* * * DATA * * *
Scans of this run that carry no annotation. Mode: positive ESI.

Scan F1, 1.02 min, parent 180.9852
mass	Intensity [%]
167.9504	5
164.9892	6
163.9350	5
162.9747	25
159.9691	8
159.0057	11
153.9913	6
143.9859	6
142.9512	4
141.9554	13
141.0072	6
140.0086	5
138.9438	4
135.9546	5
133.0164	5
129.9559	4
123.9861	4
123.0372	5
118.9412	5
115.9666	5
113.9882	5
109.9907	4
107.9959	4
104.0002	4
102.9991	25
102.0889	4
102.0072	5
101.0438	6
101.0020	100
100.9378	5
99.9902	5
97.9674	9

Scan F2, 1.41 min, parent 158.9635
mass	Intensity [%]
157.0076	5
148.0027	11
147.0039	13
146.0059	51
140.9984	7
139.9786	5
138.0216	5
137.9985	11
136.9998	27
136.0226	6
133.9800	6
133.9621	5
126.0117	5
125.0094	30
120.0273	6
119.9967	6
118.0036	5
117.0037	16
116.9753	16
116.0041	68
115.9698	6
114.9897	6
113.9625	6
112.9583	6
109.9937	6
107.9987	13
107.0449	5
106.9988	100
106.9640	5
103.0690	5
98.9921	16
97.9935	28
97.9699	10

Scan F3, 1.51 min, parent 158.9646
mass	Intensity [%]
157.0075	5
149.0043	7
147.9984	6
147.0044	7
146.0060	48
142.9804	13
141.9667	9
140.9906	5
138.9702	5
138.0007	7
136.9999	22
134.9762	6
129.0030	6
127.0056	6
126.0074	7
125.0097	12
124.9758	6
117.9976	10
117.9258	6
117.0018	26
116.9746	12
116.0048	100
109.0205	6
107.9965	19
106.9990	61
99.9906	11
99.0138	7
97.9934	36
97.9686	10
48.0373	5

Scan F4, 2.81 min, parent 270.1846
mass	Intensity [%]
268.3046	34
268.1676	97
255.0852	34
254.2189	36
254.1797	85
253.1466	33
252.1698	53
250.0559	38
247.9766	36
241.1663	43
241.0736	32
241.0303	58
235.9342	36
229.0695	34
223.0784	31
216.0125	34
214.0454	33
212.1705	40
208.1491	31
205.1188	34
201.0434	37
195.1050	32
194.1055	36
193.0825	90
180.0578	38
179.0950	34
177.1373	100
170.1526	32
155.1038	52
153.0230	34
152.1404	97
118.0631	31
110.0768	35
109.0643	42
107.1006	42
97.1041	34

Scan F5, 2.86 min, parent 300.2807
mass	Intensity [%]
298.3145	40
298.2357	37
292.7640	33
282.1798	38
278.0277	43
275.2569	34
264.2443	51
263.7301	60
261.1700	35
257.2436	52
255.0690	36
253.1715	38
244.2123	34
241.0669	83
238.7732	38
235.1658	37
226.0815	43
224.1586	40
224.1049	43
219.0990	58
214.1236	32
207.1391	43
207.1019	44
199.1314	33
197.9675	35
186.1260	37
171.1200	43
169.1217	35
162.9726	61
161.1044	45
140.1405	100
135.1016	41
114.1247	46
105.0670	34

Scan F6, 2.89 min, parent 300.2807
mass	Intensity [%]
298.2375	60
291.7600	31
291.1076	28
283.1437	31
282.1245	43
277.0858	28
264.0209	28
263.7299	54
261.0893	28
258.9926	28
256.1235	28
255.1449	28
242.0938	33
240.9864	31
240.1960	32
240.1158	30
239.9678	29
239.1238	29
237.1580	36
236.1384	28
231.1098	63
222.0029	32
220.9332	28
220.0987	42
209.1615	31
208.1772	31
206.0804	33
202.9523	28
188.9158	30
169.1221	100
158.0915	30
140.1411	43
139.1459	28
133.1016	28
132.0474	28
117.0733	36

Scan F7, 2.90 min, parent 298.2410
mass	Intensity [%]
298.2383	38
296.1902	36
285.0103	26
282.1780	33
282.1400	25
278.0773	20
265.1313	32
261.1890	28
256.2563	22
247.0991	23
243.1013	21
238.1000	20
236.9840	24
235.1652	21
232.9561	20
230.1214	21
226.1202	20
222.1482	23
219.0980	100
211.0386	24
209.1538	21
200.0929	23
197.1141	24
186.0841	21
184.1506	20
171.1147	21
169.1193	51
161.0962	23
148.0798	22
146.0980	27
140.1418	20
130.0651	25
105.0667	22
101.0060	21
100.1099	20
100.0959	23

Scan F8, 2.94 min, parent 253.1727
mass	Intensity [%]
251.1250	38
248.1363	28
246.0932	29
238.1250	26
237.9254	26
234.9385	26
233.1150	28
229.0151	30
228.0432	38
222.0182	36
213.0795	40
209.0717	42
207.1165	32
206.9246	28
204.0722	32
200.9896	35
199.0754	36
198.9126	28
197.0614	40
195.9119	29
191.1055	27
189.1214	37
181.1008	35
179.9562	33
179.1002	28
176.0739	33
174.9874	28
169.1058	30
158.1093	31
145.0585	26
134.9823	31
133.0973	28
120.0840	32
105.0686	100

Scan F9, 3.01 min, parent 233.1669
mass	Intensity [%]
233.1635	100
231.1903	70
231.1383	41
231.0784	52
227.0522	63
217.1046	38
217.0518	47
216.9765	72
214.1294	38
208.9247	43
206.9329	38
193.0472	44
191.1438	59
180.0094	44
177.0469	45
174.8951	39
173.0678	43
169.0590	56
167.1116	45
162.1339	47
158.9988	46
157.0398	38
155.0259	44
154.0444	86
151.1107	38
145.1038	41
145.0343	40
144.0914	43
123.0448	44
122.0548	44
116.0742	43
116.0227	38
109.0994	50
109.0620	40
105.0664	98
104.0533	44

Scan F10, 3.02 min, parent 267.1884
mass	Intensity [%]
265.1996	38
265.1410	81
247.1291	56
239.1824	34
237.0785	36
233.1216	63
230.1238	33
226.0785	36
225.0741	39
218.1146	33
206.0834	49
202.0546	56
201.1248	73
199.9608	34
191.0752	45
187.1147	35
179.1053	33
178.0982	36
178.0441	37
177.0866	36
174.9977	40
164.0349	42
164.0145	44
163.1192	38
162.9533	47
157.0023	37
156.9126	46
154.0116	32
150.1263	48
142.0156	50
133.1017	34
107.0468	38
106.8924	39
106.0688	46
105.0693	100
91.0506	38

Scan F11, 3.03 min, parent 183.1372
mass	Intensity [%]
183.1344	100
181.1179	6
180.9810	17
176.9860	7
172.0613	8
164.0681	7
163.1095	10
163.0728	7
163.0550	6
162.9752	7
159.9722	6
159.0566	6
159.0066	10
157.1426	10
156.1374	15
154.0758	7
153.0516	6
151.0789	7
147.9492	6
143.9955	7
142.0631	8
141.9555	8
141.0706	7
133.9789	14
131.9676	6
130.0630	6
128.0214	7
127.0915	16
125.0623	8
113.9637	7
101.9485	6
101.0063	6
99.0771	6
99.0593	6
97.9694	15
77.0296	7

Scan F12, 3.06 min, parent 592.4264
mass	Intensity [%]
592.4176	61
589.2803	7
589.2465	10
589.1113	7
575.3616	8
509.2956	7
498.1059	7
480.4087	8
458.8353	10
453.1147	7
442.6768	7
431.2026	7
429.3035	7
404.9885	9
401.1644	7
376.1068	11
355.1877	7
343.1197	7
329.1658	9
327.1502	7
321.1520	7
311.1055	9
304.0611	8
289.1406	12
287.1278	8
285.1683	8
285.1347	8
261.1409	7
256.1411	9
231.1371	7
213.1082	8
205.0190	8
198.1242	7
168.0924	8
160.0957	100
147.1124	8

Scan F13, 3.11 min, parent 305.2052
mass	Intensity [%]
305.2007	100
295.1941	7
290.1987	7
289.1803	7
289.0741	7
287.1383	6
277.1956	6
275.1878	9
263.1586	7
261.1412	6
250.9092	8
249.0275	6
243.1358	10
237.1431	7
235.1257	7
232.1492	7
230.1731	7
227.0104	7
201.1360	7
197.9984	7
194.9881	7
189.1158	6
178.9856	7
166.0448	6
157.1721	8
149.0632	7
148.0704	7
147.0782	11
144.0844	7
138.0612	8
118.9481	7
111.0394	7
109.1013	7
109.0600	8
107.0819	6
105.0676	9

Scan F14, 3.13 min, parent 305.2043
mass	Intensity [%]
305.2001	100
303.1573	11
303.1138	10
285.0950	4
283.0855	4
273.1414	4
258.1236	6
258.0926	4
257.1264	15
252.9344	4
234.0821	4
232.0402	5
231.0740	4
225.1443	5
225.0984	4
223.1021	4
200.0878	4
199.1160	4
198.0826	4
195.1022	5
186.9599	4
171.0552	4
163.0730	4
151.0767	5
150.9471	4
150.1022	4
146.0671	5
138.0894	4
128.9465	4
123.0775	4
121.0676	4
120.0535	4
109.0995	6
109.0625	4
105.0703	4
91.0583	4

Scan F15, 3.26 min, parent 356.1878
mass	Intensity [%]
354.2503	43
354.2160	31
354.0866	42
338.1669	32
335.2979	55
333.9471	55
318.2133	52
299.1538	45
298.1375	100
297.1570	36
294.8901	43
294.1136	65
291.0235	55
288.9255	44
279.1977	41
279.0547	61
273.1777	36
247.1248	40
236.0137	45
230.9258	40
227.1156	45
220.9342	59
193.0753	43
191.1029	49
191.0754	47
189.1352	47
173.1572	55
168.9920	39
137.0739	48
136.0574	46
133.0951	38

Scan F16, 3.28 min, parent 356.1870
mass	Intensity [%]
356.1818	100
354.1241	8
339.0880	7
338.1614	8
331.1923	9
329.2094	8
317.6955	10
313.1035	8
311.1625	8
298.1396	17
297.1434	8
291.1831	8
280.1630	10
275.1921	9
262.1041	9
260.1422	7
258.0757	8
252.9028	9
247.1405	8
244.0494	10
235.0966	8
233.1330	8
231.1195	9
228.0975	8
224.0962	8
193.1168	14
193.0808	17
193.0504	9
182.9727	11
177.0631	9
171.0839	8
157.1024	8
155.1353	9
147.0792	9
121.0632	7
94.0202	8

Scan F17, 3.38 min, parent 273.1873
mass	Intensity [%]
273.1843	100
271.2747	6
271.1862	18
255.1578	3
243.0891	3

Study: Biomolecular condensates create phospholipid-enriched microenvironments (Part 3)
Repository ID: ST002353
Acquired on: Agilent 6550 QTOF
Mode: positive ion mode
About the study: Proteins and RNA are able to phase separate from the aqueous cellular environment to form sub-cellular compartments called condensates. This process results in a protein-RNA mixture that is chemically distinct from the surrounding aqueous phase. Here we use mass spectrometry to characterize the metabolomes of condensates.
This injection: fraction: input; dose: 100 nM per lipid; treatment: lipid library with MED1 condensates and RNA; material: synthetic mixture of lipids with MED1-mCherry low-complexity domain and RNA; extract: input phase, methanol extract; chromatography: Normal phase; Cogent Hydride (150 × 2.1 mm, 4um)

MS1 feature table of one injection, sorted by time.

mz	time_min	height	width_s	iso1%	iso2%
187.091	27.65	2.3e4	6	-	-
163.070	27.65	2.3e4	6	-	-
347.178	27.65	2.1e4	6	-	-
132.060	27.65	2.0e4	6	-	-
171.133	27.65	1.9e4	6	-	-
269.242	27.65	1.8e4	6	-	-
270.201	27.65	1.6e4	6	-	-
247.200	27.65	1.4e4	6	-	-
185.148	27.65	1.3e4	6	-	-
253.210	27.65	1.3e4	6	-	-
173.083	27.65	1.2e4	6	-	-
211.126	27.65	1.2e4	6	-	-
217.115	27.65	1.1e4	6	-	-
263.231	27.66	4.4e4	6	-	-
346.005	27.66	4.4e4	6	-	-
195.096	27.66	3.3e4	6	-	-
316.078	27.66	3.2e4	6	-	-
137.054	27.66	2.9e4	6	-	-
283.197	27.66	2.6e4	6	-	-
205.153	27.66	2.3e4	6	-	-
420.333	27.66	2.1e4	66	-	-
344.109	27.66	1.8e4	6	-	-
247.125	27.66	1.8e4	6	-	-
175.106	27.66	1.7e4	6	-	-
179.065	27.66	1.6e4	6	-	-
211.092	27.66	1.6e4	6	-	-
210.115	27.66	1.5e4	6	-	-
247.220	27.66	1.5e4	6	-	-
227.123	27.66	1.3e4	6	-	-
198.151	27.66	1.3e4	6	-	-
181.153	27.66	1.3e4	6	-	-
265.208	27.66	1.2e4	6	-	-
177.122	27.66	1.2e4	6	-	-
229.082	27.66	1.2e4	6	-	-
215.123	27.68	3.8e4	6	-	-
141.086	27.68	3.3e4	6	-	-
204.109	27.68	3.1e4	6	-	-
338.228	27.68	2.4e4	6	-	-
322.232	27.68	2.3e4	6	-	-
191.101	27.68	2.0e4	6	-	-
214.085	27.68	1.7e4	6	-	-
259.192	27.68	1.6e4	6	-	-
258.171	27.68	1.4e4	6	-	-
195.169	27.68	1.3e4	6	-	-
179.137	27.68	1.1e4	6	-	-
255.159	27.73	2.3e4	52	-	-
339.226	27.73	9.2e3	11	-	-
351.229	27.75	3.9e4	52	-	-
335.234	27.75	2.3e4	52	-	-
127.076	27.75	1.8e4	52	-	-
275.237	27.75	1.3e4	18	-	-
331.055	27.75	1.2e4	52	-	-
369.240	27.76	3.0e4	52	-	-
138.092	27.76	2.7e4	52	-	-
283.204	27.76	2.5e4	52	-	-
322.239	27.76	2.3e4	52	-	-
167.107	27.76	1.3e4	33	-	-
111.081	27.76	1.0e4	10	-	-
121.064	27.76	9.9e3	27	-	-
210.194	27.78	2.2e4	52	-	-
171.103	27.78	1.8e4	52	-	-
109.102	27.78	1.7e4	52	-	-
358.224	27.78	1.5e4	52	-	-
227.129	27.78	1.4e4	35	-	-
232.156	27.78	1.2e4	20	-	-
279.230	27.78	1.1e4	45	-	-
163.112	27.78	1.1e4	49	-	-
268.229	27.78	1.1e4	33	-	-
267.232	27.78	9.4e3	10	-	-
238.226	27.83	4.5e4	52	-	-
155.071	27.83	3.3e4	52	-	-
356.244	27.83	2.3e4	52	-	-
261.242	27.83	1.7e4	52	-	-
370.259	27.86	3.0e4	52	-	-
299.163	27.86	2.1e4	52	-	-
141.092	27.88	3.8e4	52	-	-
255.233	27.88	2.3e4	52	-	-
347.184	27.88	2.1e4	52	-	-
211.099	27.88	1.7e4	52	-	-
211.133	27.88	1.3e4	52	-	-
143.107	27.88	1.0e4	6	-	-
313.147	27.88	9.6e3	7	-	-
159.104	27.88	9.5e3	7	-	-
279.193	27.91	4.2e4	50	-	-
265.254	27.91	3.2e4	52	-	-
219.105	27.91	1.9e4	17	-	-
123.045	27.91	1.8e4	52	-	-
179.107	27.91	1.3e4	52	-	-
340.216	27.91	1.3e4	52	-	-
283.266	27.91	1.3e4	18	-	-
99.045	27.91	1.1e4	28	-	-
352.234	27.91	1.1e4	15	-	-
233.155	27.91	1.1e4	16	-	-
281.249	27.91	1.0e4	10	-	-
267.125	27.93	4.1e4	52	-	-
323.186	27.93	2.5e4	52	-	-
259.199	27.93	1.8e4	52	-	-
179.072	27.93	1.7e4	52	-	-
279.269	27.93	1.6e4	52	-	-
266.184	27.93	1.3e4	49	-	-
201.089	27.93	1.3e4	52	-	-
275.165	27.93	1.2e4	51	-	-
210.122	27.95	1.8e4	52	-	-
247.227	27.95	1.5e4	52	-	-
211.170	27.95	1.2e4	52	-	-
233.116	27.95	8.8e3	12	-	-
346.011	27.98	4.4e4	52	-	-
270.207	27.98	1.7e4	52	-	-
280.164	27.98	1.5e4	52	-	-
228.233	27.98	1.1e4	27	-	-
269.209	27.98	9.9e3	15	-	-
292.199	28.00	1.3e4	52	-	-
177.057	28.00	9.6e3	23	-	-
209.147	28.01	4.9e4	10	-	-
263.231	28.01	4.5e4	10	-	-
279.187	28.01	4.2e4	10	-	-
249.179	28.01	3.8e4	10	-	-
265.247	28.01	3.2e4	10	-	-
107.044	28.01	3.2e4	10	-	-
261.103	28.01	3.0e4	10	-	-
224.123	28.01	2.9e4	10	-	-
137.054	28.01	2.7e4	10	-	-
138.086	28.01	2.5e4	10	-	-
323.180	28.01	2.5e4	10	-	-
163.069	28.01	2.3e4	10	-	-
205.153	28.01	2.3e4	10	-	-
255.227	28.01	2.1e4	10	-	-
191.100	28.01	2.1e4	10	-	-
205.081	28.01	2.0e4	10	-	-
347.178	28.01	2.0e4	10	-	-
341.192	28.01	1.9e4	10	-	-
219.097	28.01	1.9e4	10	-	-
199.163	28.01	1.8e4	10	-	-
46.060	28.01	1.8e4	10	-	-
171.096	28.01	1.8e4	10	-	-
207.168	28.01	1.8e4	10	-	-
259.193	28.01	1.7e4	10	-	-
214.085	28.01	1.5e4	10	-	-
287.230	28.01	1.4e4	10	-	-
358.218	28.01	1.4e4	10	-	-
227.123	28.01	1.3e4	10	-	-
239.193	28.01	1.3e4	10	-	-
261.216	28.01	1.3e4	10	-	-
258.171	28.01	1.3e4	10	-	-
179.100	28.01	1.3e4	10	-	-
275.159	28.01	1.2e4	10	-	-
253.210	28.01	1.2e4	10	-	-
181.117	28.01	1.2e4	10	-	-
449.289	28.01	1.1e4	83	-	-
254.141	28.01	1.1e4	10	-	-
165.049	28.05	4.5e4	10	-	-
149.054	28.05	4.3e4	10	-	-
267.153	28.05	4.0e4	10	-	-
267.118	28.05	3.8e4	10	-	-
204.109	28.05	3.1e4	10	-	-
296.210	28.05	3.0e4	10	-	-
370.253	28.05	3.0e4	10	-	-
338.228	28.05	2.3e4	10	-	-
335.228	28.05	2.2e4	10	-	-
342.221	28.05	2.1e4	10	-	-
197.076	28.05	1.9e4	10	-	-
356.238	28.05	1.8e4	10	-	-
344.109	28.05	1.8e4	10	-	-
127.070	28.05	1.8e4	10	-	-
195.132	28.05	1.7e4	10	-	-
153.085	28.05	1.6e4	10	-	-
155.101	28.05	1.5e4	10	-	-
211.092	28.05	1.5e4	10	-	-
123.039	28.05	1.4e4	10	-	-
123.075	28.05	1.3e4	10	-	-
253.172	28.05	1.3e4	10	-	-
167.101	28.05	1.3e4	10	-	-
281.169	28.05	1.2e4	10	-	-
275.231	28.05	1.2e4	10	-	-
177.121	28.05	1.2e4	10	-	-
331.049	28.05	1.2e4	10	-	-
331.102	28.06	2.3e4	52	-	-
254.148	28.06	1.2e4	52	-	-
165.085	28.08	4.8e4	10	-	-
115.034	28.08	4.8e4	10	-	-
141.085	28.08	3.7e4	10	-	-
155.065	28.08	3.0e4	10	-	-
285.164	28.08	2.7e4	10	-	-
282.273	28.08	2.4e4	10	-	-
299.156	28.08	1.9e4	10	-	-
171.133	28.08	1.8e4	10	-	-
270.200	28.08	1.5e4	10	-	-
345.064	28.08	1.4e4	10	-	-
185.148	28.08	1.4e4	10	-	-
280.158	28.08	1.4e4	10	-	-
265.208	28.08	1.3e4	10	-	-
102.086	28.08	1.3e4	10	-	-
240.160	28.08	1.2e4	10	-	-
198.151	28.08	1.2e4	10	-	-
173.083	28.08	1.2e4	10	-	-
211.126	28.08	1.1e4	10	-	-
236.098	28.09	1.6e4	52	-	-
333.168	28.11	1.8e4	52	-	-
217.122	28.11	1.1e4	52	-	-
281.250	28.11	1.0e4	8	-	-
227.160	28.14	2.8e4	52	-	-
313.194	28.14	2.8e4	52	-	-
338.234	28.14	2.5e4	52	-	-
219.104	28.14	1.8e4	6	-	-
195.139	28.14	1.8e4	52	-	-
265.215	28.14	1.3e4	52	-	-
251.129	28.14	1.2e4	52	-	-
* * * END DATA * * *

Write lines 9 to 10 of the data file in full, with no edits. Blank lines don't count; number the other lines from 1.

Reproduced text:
159.0057	11
153.9913	6